With the latest Kirk Hinrich injury, the odds of trading him are almost certainly toast. The injury was severe enough that he didn't travel with the team, and the Bulls went out and signed PG Mike James. That leaves relatively few assets the Bulls could move in a trade.
The one guy many Bulls fans argue about keeping vs trading is Mike Dunleavy.
Dunleavy's owed a very modest salary next season at just a shade over three million. He's proven to be a very good player. This should make him awfully attractive to a team looking to put together the final piece on a championship run.
If the Bulls can get a first rounder that has a chance with some quality in this draft, then I'll go ahead and let Dunleavy go, but it's unlikely a team is willing to give up a decent first rounder (I'm not talking bottom 25 here, but something in the 15-25 range) for him.
The thing is, Chicago's going to hope to retool and compete immediately next season, and they're going to have a difficult time finding all the role players to fill out the team. The odds of Chicago getting a player as good as Dunleavy next season for three million? Near zero. Especially with the uncertainty surrounding Derrick Rose and Chicago's real ability to compete next season.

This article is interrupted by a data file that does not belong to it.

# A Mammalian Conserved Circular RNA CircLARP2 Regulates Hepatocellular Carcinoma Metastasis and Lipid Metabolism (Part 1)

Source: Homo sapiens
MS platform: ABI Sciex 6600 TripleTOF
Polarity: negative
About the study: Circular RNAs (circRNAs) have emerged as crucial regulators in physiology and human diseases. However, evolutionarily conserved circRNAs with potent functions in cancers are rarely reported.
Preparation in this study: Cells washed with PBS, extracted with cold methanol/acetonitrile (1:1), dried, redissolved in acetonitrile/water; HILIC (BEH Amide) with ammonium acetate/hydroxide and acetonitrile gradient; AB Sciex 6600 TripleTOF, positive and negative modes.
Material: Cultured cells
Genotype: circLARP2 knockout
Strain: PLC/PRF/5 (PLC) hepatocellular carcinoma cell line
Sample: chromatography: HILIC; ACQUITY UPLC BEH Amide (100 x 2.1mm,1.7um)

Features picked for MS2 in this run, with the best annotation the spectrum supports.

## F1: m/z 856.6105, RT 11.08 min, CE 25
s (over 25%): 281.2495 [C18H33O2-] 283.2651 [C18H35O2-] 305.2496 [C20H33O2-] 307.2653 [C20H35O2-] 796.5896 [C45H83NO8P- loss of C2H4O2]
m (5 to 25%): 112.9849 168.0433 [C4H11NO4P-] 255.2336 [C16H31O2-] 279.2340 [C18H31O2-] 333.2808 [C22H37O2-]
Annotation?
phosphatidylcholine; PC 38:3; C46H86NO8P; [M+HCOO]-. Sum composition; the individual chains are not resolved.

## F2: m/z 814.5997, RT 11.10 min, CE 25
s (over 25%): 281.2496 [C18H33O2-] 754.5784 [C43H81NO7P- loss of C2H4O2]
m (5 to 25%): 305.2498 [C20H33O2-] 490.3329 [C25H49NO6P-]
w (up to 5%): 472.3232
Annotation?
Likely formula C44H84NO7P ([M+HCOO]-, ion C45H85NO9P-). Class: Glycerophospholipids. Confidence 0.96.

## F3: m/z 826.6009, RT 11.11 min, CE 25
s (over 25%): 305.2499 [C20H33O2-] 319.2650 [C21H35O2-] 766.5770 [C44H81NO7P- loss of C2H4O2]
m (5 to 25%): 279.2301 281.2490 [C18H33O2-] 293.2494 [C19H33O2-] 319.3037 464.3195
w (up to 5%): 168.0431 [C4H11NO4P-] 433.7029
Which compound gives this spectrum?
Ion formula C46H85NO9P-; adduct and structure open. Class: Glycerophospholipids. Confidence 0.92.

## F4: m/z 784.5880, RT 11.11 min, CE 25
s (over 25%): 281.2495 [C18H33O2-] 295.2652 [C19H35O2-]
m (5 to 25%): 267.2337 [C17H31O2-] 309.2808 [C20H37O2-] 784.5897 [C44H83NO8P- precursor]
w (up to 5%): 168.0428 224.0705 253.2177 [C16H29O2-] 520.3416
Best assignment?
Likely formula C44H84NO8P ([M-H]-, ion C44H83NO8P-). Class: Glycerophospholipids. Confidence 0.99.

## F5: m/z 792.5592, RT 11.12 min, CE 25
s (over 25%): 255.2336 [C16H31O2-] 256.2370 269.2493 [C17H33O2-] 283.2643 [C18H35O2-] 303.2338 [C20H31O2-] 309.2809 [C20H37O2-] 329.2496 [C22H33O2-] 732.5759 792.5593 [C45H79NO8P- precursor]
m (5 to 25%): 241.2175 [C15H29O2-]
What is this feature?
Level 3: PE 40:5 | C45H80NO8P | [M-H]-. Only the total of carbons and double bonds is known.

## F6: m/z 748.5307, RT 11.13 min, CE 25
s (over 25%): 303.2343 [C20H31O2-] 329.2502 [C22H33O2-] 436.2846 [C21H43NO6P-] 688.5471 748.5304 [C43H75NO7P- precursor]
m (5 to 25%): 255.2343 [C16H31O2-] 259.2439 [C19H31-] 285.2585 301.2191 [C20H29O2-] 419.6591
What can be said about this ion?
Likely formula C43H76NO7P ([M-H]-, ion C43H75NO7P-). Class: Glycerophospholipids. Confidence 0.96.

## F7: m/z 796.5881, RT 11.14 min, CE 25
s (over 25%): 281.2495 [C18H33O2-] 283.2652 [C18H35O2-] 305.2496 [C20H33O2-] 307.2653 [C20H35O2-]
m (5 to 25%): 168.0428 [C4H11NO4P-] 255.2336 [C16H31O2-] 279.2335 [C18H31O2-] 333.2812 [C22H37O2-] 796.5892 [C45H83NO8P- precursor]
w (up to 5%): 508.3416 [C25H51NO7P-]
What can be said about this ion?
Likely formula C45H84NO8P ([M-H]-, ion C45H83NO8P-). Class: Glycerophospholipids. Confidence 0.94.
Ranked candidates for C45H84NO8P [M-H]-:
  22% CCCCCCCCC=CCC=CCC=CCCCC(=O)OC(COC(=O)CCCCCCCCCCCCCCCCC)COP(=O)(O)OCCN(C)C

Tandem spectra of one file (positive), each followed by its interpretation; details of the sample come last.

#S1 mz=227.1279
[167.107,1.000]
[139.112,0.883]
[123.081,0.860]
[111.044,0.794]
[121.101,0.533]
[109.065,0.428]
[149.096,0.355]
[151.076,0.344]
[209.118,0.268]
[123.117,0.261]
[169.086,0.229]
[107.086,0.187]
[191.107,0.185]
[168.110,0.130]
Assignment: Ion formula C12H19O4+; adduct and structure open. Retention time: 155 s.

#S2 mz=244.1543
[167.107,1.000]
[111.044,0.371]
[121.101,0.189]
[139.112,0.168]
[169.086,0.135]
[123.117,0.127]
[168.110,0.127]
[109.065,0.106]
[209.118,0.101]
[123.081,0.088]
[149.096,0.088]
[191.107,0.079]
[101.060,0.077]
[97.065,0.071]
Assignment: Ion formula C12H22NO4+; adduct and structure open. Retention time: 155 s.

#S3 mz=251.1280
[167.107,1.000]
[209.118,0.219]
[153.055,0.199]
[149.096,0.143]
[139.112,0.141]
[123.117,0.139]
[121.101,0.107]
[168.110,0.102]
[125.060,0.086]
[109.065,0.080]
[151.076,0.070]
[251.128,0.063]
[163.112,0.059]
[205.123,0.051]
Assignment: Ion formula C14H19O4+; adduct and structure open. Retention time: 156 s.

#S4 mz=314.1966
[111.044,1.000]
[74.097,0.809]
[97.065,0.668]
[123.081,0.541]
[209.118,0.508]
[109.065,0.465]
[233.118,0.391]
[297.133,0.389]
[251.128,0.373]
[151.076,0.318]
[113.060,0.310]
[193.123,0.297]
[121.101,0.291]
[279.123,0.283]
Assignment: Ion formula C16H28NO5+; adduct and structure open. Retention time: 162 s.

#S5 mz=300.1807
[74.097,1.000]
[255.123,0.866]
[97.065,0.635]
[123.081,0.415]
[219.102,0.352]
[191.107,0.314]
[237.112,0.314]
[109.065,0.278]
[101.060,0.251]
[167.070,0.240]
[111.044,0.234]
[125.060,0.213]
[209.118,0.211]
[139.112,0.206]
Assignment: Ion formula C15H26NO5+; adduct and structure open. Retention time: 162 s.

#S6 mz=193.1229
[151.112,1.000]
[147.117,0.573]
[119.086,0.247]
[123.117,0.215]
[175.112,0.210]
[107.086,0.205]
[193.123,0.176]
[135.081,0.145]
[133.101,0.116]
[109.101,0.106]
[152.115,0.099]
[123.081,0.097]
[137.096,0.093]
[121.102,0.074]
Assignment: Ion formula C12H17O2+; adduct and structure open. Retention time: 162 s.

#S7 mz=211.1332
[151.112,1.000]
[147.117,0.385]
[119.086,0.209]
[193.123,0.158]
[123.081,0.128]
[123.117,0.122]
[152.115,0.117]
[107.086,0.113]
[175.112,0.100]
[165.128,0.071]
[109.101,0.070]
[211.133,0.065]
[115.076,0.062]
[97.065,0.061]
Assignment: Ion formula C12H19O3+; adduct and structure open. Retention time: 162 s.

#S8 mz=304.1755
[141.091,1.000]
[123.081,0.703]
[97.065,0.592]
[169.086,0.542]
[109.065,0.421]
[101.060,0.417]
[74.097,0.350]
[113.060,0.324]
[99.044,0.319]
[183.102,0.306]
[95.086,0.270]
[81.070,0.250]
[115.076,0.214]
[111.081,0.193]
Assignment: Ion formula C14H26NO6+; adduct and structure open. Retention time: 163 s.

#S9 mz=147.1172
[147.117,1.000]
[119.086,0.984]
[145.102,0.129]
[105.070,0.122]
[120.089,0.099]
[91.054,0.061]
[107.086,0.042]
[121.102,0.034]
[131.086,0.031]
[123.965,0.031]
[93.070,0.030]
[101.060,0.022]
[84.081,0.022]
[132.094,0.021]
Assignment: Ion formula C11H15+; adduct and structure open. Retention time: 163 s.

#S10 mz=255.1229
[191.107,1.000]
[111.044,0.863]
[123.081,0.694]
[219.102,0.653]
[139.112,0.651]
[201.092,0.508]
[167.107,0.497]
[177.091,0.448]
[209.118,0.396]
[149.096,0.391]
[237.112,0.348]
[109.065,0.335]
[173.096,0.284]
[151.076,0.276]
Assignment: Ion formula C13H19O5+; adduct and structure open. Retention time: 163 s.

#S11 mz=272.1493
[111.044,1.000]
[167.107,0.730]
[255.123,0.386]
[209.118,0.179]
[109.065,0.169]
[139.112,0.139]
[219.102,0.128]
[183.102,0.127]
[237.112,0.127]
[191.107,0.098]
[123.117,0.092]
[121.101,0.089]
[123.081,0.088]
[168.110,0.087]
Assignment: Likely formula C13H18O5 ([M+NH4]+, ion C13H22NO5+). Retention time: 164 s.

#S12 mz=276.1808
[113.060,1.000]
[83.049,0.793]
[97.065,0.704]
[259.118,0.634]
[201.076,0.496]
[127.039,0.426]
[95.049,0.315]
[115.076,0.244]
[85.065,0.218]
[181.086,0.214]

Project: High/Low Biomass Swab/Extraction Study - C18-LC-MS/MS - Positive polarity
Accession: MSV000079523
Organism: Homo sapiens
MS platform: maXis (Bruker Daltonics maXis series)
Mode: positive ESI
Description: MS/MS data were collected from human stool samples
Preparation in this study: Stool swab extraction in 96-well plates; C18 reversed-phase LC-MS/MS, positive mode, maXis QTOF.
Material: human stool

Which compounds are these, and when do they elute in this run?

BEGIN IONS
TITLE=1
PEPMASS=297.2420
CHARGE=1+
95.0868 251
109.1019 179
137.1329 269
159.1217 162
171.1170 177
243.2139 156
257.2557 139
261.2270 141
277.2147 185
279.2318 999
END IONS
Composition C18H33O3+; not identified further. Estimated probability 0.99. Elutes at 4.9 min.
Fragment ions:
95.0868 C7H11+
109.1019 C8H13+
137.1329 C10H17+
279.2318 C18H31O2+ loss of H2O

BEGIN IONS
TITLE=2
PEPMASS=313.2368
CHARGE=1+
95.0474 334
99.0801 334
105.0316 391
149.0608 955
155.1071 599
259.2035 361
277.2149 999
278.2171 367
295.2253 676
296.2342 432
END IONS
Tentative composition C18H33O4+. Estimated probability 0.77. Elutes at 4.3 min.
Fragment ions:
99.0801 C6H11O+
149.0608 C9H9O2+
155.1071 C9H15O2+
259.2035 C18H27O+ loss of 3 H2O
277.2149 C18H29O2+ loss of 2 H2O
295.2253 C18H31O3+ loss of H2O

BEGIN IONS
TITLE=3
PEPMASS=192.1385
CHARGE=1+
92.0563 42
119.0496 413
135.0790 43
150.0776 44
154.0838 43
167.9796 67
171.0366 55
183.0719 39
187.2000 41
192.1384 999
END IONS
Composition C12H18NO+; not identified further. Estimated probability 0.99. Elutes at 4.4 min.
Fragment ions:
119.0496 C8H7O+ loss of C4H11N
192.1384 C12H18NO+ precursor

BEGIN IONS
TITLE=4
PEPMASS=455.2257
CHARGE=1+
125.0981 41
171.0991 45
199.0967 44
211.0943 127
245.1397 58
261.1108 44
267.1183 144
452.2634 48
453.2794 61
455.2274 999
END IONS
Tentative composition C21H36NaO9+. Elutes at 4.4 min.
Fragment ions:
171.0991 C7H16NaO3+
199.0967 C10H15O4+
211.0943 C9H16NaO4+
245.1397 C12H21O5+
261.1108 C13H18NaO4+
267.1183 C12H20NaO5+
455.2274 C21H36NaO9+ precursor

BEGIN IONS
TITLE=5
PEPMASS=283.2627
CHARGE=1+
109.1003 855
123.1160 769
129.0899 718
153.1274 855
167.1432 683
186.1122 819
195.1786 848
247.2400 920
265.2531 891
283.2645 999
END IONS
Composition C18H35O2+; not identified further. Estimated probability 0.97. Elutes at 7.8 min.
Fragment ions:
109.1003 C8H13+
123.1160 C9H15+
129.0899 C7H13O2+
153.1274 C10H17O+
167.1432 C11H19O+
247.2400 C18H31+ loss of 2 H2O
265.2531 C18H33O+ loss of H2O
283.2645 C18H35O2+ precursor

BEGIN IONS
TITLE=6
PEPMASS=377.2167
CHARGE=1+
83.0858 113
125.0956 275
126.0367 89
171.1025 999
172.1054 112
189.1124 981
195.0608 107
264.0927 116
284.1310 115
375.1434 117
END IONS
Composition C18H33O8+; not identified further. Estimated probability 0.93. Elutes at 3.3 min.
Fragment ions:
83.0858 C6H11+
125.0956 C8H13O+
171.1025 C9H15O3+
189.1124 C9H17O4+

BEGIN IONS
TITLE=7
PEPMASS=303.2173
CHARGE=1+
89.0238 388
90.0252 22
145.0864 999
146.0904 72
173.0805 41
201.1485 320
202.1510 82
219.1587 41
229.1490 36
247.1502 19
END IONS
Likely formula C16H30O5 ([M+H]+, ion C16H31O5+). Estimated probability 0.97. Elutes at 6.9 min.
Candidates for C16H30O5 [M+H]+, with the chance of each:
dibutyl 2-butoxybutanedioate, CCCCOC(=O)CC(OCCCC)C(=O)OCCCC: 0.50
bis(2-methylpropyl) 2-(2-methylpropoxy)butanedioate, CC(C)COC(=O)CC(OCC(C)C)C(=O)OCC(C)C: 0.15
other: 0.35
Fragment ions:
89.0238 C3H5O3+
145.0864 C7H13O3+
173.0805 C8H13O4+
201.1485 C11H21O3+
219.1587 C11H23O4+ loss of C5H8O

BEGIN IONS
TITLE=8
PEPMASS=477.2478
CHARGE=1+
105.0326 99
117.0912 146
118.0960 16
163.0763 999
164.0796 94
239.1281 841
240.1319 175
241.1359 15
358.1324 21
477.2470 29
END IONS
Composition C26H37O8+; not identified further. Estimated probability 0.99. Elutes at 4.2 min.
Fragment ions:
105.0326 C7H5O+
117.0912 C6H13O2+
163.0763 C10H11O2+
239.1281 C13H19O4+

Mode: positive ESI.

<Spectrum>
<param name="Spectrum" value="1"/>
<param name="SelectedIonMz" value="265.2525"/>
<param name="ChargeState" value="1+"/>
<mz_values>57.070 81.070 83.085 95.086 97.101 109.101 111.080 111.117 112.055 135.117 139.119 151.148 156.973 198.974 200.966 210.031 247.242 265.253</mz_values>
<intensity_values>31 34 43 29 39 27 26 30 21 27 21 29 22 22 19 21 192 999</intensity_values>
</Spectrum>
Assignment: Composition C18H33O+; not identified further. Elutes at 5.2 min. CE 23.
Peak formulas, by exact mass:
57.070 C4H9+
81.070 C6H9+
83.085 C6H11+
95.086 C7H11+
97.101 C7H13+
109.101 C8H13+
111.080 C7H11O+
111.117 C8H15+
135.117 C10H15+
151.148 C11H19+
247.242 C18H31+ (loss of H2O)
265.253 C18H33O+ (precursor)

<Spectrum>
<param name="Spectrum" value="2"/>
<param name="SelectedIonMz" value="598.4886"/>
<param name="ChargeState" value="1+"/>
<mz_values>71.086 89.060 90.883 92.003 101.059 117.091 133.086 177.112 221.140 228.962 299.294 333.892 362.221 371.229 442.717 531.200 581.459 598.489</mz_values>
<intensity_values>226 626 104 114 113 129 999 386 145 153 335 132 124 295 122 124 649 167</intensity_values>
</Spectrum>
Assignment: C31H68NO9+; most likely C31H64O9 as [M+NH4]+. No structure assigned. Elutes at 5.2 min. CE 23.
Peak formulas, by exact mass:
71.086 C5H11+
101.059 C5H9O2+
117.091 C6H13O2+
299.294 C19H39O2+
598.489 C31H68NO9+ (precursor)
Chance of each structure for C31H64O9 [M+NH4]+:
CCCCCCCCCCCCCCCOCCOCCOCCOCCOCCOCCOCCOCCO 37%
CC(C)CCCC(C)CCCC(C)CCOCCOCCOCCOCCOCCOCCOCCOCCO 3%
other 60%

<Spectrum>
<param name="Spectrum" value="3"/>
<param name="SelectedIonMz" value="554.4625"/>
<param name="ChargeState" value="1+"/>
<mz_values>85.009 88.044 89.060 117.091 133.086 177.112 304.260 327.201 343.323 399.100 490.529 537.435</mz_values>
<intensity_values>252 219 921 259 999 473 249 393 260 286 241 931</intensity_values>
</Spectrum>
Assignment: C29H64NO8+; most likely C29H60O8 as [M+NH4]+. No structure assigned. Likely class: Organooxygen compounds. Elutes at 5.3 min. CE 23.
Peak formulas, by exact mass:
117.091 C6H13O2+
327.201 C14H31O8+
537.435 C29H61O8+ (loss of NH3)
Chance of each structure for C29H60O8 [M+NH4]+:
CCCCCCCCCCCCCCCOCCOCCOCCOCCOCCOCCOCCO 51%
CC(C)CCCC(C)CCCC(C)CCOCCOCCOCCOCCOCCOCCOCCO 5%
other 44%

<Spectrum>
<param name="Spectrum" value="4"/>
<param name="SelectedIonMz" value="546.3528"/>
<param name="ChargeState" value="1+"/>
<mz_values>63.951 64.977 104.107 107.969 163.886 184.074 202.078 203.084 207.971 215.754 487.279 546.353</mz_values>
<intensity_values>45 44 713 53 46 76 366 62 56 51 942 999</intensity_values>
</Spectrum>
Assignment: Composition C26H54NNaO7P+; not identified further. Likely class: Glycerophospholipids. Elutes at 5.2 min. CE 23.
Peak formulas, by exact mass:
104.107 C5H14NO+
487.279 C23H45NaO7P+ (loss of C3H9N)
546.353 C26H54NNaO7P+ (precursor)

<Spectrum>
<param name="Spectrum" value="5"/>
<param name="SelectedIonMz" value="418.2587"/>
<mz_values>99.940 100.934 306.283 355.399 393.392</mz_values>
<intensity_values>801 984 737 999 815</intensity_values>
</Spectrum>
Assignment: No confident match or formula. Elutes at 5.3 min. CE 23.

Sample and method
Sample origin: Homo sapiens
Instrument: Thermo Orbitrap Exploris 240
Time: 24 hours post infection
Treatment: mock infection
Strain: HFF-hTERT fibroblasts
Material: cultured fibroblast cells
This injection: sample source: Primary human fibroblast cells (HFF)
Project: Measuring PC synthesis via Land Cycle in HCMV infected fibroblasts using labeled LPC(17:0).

While a few players have been willing to sign with Chicago for less money based on the idea of competing for a championship, that discount will likely come to an end with three straight post-seasons with Derrick Rose on the bench.
Chicago will have plenty to prove next year to the rest of the NBA, and while I still think it's viewed as a plus destination rather than a minus one, it's not going to be on the top four or five lists of prospective free agents. Beyond that, if the Bulls go ahead and amnesty Boozer to pursue a cap space plan and trade Dunleavy, they'll have around 15 million to fill out the whole team.
Enough of that Money goes to Mirotic that the Bulls won't have enough left to pursue anyone but role players.
It's not much money given that you'll need to fill out 7 roster spots.
In short, without any marquee free agents worth pursuing [or enough cash to pursue them anyway], the Bulls will end up stuck using this money on role players, and Dunleavy already fills that spot better than most guys, with a skill no one else on the roster has, and a cheap contract.
So if the value is great, trade Mike Dunleavy, but moving him to open up cap room? Not the right move.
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